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The New Yorker-Charlie Hebdo-Paris-Eiffel Tower-Cover

Last night the New Yorker released its cover for next week’s issue in honor of the attacks at Charlie Hebdo in Paris. By Ana Juan, the illusration shows the Eiffel Tower as the symbolic pencil of journalists, tipped in red amidst a sandstorm of blood. Untapped Cities founder Michelle Young notes, “As a New Yorker, and a writer on Paris with a French husband and a French family now, I have to admit that this image really hit home. Maybe it was the similarity to the cloud of dust at Ground Zero–showing the vulnerability of a recognizable landmark as the symbol of a country’s pain emphasize the shared responsibility the global community has.”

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Ah, the first Friday of the new year (when I wrote this). The champagne has been drunk, the hangovers have dissipated (I hope so), and the resolutions have been drafted. I’ve always thought January 1st to be an arbitrary and inauspicious time to figure out how to be a better person. Everyone else is doing it, which makes you feel obligated to go along with it, and obligation is not a very strong motivator in this case. A few weeks later everyone is failing, which makes you feel like it’s okay if you’ve also derailed and crashed on the Self-Improvement Express. Not that I’m immune to the whole business, I have resolutions of my own.*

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If you’re curious what the New York City subway system looked like the 1980s, check out this video of Times Square-42nd Street in 1986. The rail and photography enthusiast runs a German website called Pacific Railroad and shot this footage during a trip through the United States and Canada. While living in Canada, he was inspired by the North American railways, he writes on the website.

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Paris-based photojournalist Steven Wassenaar, a contributor to Untapped Cities who previously showed us life amidst war on the border of Syria and Lebanon, shared with us this photo series he took three years ago at an editorial meeting in the Paris headquarters of Charlie Hebdo, the satirical magazine attacked on the morning of January 7th, 2015. When we saw these images Wednesday afternoon, it brought to life the individual tragedies that now form the raison d’etre for the solidarity expressed on the global stage. It seemed only fitting a few hours later to see New Yorkers and French expatriates put faces to the tragedy in a gathering in Union Square on Wednesday night. Photographs of the eyes of the victims, printed in a style reminiscent of French artist JR’s “Women are Heroes” in the Providência favela of Rio de Janeiro, were held up. “Je Suis Charlie” signs and chants of “We are Charlie” echoed.

Je Suis Charlie-Charlie Hebdo-2014- Union Square-NYC-Yana Bannikova‎Photo by Yana Bannikova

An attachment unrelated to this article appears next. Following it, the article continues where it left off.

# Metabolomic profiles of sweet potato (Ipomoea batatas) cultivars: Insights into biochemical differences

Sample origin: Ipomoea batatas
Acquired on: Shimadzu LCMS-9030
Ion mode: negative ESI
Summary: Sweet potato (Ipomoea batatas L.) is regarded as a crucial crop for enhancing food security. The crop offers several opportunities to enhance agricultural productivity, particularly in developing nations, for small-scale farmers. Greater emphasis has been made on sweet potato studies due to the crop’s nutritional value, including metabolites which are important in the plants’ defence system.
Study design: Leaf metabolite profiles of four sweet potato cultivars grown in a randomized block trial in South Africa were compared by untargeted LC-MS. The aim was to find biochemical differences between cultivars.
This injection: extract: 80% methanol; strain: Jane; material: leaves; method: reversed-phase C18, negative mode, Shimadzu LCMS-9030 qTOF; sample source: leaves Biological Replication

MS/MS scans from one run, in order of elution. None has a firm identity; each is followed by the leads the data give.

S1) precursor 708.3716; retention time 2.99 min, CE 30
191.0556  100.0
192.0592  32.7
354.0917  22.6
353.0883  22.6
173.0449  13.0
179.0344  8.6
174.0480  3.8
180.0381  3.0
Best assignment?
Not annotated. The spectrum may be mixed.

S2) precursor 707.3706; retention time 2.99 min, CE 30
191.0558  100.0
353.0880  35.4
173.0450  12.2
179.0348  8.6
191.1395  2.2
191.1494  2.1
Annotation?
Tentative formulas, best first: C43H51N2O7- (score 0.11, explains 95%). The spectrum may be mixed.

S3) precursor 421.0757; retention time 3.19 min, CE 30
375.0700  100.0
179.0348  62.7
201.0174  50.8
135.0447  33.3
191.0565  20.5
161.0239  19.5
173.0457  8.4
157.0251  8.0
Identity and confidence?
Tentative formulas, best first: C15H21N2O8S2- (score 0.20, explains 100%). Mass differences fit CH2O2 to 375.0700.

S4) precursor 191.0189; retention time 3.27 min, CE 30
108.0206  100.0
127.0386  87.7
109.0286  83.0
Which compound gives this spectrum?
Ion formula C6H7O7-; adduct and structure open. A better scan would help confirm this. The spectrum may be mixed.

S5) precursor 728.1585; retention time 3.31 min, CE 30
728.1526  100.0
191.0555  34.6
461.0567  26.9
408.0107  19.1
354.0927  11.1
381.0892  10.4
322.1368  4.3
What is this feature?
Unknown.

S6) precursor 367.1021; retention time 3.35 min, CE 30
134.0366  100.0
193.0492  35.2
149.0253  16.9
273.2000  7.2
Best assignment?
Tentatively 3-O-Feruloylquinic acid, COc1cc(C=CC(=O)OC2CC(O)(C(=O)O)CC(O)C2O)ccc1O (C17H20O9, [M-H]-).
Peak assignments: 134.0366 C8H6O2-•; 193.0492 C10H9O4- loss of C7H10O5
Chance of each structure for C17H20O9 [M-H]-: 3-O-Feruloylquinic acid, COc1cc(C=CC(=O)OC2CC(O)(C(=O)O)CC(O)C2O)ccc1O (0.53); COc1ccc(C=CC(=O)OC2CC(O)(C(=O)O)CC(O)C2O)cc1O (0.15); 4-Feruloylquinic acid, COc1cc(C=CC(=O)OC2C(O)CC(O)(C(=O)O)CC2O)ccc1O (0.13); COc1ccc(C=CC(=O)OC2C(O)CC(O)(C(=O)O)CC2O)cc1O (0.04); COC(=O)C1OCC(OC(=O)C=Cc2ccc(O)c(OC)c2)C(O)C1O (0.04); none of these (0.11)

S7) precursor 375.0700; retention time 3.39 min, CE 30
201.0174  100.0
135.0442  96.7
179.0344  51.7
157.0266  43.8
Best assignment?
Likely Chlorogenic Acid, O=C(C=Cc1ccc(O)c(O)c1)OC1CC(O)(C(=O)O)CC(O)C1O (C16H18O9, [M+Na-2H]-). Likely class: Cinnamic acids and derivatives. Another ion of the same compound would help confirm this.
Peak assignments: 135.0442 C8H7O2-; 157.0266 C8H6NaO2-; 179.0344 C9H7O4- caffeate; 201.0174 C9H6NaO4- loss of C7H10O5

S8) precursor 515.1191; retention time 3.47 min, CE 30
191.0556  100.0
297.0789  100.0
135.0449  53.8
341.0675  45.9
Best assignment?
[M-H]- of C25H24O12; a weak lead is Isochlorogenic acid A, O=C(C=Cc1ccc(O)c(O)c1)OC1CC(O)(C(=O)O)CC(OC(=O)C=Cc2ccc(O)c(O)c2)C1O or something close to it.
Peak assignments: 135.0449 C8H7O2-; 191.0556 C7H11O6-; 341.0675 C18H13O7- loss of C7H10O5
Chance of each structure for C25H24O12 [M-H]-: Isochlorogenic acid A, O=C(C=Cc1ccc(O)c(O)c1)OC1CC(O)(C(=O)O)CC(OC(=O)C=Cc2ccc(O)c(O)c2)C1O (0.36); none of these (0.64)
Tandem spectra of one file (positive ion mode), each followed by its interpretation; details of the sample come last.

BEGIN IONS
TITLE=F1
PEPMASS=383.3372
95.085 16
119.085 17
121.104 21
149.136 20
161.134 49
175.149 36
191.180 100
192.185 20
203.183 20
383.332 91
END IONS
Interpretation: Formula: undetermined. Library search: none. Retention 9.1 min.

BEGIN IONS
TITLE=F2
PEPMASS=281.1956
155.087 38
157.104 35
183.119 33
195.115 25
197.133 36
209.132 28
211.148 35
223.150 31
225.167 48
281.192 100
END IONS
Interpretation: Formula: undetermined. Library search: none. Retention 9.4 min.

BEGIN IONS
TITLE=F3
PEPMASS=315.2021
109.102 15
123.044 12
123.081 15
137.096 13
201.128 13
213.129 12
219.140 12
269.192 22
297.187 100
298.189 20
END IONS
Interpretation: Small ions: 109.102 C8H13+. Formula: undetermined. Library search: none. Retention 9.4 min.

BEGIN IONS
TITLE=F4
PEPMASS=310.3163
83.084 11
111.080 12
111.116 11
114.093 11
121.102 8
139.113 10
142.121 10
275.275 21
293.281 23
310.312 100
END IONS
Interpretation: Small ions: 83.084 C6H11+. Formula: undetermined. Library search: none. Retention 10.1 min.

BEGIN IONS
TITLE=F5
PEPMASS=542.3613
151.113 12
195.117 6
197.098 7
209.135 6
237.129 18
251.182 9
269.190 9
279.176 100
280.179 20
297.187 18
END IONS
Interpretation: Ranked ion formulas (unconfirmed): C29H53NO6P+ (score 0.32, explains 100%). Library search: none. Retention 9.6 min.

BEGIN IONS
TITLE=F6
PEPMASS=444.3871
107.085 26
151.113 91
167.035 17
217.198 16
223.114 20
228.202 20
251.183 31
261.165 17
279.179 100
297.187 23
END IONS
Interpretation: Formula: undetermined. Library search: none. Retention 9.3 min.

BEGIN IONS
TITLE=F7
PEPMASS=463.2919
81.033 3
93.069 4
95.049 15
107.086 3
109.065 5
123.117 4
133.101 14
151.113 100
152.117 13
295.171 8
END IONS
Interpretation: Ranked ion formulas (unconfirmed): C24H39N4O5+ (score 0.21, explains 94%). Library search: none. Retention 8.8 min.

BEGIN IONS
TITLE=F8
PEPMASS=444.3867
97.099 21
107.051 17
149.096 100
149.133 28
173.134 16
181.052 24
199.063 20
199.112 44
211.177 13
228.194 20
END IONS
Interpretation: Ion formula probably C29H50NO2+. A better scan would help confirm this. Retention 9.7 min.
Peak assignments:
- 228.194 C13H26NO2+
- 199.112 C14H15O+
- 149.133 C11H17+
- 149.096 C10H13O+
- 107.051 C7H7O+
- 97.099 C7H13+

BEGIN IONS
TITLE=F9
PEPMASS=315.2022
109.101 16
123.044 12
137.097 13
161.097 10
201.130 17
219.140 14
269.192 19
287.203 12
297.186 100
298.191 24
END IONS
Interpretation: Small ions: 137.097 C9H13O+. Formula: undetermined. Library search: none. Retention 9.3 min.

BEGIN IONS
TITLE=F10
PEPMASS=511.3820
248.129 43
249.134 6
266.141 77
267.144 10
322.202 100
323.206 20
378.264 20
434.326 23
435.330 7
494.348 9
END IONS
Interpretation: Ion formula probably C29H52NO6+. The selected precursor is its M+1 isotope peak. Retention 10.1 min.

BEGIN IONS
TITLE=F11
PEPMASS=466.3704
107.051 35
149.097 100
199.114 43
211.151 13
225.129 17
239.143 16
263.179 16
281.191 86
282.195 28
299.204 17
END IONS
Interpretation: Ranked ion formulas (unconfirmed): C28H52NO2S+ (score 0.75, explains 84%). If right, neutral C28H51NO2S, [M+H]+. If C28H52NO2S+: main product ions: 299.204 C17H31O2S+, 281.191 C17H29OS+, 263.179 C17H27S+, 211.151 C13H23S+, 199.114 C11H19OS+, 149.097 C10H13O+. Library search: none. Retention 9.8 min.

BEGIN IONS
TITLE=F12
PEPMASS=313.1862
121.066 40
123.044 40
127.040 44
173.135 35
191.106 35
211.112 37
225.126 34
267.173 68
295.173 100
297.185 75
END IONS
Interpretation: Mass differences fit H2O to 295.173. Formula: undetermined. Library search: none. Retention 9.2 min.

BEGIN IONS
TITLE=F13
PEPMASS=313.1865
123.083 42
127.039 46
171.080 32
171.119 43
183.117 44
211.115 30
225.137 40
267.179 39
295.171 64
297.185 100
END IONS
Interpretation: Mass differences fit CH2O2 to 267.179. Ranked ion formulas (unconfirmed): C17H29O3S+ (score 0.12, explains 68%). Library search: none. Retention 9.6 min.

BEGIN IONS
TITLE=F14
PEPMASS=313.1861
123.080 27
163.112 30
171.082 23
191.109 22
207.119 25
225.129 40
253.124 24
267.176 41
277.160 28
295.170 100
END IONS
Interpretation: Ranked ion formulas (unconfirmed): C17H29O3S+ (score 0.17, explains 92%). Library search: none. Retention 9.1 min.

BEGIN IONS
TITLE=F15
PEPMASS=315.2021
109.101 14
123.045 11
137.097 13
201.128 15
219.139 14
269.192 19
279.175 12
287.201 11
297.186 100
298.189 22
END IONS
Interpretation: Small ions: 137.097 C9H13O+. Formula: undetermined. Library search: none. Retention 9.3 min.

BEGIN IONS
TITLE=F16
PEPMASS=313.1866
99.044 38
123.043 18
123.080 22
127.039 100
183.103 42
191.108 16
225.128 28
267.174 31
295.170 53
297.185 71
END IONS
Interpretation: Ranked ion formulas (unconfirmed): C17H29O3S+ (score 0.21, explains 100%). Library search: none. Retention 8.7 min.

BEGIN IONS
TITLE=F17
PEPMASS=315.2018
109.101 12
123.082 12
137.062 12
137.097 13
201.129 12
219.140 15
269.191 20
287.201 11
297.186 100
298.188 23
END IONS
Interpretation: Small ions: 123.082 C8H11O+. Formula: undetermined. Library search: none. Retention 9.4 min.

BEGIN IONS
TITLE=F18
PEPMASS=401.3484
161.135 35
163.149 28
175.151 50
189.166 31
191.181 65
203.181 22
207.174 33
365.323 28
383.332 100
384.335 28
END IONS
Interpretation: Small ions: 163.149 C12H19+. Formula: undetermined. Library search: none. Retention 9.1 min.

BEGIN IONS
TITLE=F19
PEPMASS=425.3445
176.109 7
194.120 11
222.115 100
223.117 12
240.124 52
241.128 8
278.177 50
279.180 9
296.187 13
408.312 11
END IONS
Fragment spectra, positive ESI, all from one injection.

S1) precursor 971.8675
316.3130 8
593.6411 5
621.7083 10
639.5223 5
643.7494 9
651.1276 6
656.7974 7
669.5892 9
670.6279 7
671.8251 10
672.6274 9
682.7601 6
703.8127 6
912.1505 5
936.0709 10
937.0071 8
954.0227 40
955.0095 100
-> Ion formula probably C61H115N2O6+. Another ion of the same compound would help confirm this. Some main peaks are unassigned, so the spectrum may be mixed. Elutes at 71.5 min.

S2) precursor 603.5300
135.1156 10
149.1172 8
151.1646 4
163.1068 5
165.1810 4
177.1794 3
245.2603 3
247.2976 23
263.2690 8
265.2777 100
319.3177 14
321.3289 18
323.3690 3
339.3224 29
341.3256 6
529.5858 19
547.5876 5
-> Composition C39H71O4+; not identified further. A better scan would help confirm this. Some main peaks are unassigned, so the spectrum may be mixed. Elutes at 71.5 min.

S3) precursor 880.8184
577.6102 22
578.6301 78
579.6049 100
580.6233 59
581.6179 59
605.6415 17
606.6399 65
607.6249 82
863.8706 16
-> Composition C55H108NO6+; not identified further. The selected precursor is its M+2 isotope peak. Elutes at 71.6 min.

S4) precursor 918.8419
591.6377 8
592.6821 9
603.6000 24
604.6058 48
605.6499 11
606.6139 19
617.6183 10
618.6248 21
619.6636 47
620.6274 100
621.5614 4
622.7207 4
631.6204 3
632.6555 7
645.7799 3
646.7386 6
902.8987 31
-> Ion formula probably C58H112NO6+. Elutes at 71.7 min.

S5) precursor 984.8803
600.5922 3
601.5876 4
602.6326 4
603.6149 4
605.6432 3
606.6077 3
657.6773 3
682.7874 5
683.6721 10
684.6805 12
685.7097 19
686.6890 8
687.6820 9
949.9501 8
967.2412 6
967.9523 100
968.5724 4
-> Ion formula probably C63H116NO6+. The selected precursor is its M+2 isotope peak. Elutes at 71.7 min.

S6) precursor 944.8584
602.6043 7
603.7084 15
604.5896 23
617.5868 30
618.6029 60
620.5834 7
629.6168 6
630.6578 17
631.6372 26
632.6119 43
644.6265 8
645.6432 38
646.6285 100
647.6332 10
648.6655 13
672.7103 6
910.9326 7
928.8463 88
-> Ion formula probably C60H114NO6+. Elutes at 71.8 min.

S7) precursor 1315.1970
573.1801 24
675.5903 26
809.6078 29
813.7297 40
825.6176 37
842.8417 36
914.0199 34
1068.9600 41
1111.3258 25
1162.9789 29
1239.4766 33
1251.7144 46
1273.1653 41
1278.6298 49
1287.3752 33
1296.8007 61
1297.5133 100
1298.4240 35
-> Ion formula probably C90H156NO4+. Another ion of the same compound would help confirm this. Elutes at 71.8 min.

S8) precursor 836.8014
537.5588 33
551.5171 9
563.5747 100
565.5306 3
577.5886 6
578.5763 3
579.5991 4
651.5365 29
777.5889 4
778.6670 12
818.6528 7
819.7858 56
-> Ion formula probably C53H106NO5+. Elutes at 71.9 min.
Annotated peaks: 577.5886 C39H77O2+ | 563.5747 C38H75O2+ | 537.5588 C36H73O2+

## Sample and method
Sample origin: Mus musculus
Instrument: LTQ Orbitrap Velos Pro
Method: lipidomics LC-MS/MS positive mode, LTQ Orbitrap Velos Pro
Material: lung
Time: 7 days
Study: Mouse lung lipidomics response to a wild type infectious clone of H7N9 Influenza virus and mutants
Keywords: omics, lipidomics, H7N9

Maybe this expression has prominence because the victims were public figures, or because the messages of Charlie Hebdo were consumed by a collective nation. But it gives us pause as journalists. How can we strive to make reporting of such tragedies more than just numbers?

Charlie Hebdo Headquarters-Paris-Editorial Meeting-Steven Wassenaar-009All four artists killed are present here (Stéphane Charbonnier also known as Charb, Georges Wolinski, Jean Cabu et Tignous also known as Bernard Verlhac)

At Untapped Cities, a good percentage of our team is from France–either living there or working here in the United States, including illustrator David Cessac who passed in 2014. We are Charlie too, and we hope this photo series from Steven Wassenaar inside the headquarters of Charlie Hebdo can highlight even more, the people lost yesterday. Incredibly, Charlie Hebdo will release its next issue on schedule, with an increased print run of 1 million copies next Wednesday.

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Located in Marcus Garvey Park in Harlem, the watchtower originally cost $2,300 in 1857

Located in Marcus Garvey Park in Harlem, the watchtower originally cost $2,300 in 1857

As the only surviving watchtower of the original thirteen dotting Manhattan, we have been paying particular attention to the much anticipated renovation of the Harlem Fire Watchtower.  Built between 1855 and 1857, it was the only way to spot fires and sound an alert until electric telegraphs were installed in 1878. The watchtower is located at the highest part of the Acropolis in the center of Marcus Garvey Park, which was rebuilt as part of the WPA jobs program. The cast iron structure was built by Julius H. Kroehl and designed by James Bogardus at a cost of $2,300. The bell inside weights 10,000 pounds alone .

Age and weather have taken their toll, bringing together a community effort to raise the funds for a restoration. Scaffolding started going up this past December and the dismantling will begin this month. Each piece will be labeled, crated and moved to a storage facility in Queens by Nicholson & Galloway, Inc. with Allen Architectual Metals consulting.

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Central Park Before-1980s-Central Park Conservancy-NYCBelvedere Castle then

Yesterday, Gothamist had a great photo series on what Central Park looked like in the 1980s (tough times) versus now. For those who have never seen anything but a glorious Central Park, the images may come as a shocker. The Central Park Conservancy was formed in 1980 and is currently celebrating its 35th Anniversary. The first thing they did back in the 80s? President Doug Blonsky tells Gothamist, “re-sodding the Sheep Meadow, restoring the Dairy, planting American Elms, getting rid of graffiti, and fixing broken benches.”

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